I don't really have anything else to say about this one except that leaving humid, rainy Brasilia and coming back to dry, dry, bone dry winter in Michigan, Nebraska, and Ohio was brutal on my hair. Now in Virginia (and that much further into spring and away from winter), my hair is feeling smooth again. I love humidity for my hair.
I am brave.
It took a lot of courage to leave my house on the occasions when I did have the car. I am not very talented driving a manual, and I am not accustomed to driving in large cities. On one trip, it took me over an hour to go somewhere fifteen minutes away, because I kept missing the right roundabout turnaround. It was unbelievably frustrating and scary. The streets, in some places, almost felt more like parking lots. On the plus side, there was randomly someone juggling on a unicycle in the intersection that I passed four times, so the kids enjoyed that. It also made me feel brave, because I did not have a cell phone or a GPS, so on more than one occasion I had to get out of my car and ask complete strangers for directions. I learned a few times that strangers do not always know where things are. :) But I always made it to my destination eventually! I also felt brave in making friends. It takes a lot of energy and honesty to make friends, and being honest—being real—always requires bravery. At least for me.
I have little self control when it comes to ebooks.
Perhaps I should write that I have no self control when it comes to ebooks. I wish you could rent ebooks. I wish my library had a better selection of ebooks. I wish Amazon Prime had a more impressive owner's lending library. I wish I were't so behind on my goodreads reviews . . . :)
Being so close to this new foreign life has caused me to reflect on friendships. I have left a lot of friends (and family) recently. I left amazing friends in Ohio. I left great friends in Brazil. And soon I will be leaving wonderful friends in Virginia. Pretty much, the rest of my life will be leaving friends. (And being left by friends.) Instead of having a few good friends for twenty years. I will have twenty good friends for a few years each.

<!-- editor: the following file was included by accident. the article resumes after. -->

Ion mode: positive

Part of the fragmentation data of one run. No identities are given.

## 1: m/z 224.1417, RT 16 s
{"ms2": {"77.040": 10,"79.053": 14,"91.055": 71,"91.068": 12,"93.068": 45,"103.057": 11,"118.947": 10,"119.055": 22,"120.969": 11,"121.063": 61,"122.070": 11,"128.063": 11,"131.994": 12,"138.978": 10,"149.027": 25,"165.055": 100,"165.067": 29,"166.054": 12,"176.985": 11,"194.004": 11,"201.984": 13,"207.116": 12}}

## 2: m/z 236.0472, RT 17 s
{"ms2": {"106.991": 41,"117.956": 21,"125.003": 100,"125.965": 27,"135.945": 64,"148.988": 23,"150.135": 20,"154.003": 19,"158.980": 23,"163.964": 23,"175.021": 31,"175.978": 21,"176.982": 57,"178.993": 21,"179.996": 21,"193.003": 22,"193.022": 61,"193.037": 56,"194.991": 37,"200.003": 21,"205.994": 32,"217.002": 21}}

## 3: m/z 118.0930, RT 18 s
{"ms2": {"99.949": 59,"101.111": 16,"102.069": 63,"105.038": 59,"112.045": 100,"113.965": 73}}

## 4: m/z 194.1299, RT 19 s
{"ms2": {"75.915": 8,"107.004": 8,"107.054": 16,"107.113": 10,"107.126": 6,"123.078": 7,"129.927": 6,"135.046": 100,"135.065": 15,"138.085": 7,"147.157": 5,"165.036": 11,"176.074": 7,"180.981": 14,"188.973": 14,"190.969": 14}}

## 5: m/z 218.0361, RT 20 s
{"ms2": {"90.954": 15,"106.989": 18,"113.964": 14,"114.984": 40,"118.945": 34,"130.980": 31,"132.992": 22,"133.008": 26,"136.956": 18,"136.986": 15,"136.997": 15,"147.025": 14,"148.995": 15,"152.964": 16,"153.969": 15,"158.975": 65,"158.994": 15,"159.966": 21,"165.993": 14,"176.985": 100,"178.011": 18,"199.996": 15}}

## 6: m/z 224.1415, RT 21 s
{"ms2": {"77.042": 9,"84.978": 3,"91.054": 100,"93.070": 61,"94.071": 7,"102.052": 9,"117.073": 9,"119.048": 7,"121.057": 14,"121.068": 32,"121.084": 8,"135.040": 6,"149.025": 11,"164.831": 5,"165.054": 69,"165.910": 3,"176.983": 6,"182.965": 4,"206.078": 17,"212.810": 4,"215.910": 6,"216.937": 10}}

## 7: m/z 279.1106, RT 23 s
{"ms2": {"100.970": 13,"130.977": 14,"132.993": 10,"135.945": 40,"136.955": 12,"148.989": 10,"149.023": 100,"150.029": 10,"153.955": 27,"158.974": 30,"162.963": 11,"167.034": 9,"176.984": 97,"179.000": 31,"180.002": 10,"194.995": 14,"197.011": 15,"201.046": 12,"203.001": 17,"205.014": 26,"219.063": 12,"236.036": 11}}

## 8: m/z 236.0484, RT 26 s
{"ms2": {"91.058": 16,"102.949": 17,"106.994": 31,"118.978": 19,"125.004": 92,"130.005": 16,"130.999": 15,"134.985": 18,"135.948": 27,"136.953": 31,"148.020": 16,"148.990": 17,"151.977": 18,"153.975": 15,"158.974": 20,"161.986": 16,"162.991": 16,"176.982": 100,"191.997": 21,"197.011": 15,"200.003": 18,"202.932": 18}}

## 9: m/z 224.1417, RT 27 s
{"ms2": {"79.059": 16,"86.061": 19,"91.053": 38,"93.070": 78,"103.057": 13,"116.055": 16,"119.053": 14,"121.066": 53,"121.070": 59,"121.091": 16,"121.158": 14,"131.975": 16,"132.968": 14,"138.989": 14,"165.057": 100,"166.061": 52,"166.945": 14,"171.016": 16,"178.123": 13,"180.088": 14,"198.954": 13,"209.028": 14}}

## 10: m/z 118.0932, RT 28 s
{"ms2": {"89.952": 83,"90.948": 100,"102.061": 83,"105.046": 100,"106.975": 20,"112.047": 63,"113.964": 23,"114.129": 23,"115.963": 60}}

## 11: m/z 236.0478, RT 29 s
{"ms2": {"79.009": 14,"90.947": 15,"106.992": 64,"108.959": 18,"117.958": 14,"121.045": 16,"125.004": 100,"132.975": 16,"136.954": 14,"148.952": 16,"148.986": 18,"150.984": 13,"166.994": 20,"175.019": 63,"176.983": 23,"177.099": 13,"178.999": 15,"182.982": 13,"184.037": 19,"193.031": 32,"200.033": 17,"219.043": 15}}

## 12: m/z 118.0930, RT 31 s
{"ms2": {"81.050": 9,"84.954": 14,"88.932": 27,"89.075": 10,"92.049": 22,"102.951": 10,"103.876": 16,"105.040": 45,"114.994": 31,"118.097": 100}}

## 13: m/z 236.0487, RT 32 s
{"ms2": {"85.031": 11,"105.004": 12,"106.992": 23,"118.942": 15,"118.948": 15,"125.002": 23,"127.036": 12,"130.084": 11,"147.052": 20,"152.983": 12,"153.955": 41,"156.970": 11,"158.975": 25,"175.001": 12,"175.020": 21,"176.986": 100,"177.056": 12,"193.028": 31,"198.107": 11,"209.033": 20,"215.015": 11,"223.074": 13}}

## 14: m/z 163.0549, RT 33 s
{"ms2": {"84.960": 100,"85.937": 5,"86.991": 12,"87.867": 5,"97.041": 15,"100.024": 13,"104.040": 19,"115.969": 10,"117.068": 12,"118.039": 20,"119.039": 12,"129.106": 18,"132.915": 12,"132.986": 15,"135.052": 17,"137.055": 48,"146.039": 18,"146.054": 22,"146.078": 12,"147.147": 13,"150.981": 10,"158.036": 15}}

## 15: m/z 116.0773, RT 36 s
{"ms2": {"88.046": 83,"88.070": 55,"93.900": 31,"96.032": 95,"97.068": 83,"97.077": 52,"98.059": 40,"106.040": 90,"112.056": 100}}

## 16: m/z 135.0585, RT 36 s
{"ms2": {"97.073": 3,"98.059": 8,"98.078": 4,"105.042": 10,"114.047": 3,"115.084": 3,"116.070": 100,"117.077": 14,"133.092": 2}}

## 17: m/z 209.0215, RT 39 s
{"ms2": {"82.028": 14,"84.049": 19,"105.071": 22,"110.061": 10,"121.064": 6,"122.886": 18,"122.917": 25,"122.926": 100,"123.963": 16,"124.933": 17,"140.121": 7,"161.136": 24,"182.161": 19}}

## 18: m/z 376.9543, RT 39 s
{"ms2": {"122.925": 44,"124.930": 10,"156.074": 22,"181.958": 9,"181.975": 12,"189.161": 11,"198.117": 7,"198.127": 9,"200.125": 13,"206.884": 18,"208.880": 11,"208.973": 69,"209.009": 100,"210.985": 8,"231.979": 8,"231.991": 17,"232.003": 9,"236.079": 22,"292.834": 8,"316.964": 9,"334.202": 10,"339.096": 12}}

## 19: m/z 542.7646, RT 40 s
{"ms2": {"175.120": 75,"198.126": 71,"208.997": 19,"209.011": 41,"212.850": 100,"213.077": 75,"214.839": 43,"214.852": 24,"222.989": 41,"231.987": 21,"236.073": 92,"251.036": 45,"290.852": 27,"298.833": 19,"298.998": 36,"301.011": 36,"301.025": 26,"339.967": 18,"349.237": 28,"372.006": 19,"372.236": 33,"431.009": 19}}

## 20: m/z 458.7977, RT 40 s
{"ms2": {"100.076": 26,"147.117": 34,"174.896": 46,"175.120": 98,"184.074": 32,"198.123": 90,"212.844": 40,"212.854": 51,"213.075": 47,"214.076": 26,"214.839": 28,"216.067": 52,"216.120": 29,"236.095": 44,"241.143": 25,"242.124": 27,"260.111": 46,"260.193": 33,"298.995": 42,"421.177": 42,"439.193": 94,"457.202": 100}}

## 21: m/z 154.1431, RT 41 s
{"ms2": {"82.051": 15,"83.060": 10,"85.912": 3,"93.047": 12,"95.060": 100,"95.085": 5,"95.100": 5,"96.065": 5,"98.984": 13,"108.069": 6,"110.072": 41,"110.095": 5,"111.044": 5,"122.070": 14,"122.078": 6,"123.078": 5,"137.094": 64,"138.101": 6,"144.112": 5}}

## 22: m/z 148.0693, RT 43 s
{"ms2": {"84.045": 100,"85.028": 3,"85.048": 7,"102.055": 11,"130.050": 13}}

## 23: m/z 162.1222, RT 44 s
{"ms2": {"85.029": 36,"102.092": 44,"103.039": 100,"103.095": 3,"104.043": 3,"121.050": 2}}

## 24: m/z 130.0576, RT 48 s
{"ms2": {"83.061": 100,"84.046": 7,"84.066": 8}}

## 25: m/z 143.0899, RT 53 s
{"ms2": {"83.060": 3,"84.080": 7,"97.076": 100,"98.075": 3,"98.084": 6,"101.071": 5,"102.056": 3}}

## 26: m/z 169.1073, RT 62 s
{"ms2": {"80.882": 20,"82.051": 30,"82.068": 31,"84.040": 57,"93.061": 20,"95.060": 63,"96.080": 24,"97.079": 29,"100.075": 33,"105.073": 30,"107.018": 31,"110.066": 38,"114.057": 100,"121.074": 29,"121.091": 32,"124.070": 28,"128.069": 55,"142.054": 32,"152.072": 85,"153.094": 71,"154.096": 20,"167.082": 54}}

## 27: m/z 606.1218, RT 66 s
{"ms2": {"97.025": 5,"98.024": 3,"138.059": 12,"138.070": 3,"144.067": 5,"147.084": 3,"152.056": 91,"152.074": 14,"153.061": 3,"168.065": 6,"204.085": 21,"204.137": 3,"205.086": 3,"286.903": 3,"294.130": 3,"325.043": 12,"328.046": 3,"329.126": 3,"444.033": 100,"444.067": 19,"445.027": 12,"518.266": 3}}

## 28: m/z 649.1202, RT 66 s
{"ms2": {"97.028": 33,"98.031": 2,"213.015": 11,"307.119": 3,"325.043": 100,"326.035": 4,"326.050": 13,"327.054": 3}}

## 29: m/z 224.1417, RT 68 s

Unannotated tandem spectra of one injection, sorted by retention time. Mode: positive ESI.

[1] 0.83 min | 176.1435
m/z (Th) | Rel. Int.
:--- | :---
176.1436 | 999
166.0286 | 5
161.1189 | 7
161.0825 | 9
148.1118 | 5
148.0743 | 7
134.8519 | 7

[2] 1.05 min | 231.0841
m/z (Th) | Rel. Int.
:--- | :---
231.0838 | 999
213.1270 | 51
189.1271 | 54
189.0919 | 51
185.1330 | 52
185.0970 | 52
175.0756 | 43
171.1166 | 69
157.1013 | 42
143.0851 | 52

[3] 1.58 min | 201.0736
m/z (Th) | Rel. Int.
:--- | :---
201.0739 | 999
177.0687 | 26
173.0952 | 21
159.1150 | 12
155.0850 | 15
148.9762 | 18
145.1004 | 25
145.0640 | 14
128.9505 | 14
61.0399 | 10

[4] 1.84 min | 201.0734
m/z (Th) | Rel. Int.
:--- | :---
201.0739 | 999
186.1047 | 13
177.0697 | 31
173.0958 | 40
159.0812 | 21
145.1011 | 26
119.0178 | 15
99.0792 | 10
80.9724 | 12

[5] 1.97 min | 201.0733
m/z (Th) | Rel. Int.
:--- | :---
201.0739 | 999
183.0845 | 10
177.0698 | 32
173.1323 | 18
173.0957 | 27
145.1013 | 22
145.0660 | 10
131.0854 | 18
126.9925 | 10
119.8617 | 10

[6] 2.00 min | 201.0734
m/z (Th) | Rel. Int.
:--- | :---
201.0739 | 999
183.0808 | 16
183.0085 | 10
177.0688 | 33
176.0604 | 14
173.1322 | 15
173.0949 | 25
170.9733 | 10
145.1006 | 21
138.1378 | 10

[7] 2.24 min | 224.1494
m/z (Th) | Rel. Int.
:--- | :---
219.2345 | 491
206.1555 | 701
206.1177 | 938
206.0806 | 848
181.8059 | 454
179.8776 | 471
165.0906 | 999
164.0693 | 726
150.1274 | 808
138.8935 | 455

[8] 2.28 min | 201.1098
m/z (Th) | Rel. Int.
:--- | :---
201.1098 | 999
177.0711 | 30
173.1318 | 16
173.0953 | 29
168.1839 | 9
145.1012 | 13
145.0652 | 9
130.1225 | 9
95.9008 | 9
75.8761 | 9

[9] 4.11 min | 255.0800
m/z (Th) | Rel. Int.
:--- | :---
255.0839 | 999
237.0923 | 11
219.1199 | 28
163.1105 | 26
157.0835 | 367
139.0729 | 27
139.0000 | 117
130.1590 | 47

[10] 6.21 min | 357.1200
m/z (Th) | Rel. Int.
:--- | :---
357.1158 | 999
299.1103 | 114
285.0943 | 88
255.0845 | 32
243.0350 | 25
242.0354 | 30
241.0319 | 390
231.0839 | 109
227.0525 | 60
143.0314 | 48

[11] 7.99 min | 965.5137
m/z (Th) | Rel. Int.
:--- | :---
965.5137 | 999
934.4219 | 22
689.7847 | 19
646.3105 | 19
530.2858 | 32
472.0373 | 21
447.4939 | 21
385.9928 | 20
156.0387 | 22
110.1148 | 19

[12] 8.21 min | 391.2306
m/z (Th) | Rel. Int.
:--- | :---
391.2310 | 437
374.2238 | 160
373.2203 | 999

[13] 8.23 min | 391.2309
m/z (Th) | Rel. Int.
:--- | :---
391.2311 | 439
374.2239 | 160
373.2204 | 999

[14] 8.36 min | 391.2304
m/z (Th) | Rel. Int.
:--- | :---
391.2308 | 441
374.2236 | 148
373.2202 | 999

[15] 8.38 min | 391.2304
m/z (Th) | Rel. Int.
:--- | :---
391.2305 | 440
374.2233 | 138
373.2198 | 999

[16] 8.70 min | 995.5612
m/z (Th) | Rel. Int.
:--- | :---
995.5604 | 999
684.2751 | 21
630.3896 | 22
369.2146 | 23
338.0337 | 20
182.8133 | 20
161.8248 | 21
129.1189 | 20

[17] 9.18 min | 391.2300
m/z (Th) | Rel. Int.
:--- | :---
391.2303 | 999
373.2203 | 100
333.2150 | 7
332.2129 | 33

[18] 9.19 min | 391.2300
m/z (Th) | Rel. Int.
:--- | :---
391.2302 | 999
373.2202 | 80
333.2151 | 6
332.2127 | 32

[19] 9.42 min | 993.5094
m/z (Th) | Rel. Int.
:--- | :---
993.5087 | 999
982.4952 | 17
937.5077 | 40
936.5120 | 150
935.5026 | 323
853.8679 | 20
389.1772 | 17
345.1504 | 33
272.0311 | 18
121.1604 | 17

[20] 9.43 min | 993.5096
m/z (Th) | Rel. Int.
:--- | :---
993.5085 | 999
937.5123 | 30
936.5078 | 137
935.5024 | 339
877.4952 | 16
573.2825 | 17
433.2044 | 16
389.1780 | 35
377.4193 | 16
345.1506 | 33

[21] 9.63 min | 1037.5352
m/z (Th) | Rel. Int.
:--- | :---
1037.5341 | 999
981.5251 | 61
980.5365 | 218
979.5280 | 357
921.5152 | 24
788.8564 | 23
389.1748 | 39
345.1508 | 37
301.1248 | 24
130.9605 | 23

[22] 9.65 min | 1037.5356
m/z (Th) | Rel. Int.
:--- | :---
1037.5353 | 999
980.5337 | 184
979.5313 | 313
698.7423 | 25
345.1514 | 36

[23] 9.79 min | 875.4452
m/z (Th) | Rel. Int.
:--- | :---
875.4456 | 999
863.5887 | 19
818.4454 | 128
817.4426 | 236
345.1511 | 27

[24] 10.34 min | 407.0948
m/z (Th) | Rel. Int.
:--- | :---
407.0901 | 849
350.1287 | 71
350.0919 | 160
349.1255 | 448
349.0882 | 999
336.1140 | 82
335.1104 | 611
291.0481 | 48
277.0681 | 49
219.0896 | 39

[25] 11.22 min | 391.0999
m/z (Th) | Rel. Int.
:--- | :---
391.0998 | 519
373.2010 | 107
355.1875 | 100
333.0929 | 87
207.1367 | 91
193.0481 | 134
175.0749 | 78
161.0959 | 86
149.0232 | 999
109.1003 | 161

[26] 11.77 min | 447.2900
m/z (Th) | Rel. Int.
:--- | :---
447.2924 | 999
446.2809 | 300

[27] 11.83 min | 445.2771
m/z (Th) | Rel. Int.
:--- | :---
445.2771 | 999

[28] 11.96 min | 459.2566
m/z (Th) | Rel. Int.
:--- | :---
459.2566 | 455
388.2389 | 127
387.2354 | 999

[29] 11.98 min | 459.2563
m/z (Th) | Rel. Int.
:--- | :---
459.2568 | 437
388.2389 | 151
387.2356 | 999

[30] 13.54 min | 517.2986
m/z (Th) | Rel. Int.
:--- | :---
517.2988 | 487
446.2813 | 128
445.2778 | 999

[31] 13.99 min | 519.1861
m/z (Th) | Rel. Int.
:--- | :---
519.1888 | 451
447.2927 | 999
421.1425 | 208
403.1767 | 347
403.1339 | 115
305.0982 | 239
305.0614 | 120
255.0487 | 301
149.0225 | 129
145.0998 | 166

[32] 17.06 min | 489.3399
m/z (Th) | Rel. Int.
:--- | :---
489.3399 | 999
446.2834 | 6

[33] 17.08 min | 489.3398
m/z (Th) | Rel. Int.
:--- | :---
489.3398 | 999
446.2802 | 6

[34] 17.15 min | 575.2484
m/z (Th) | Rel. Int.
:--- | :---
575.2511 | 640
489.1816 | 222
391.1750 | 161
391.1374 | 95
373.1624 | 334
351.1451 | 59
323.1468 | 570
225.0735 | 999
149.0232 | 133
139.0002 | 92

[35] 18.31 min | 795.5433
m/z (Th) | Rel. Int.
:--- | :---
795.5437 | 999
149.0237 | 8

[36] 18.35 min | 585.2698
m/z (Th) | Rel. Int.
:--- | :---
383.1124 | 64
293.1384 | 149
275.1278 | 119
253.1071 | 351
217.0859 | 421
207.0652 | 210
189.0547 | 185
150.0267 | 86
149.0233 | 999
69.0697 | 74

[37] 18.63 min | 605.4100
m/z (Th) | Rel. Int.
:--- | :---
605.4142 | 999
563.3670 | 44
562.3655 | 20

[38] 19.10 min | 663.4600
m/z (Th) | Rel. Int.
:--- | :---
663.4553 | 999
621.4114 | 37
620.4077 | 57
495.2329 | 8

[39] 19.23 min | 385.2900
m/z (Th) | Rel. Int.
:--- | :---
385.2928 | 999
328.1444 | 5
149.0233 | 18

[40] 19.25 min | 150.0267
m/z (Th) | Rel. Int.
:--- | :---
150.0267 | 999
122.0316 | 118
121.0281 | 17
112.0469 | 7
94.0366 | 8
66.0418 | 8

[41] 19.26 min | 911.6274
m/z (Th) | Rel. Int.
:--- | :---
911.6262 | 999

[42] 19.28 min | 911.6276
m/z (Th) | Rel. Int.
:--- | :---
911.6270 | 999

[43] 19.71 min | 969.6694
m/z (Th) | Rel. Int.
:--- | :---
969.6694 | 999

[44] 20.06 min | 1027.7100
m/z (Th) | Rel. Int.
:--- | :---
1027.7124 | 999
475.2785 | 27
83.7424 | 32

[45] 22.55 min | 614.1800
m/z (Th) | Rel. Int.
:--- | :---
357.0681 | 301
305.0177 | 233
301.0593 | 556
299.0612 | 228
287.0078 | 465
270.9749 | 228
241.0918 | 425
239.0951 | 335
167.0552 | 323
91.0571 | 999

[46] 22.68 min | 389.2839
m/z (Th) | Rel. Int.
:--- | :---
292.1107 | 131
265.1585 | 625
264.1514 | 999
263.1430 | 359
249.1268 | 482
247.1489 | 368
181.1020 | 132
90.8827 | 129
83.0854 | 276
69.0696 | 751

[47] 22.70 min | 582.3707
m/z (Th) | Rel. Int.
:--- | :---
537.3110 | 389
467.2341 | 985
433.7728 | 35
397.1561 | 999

I am sad at the missed opportunity to grow with other people, to be in a community for such a long time, to have a real home town and roots.
But I am also looking forward to the opportunity of getting to sample so much of humanity. To make, perhaps not as deep an impact on a few, but a small impact on many.
Dancing and singing in the rain!
I really wonder where we will end up. Asia? Africa? South America? Europe? Siberia? A random island? Australia? Canada? I do know one thing: It is going to be quite an adventure. So while one corner of my heart longs for a backyard adjacent to my sister's in Nebraska, the rest of me is really excited about everything to come.
In other news, I am a lot lighter than I was a year ago. Forty pounds lighter, in fact, than when I gave birth to Alice. Since I have been back in Virginia, four different friends, upon first seeing me, have made some sort of comment about how much skinnier I look than before leaving for Brazil. I am trying to feel complimented about this and not just wonder how fat I must have looked before . . . And even though I am that much skinnier, Jill still is thinking about a baby in my belly. Only yesterday she double checked to make sure I didn't have one. That girl is baby hungry!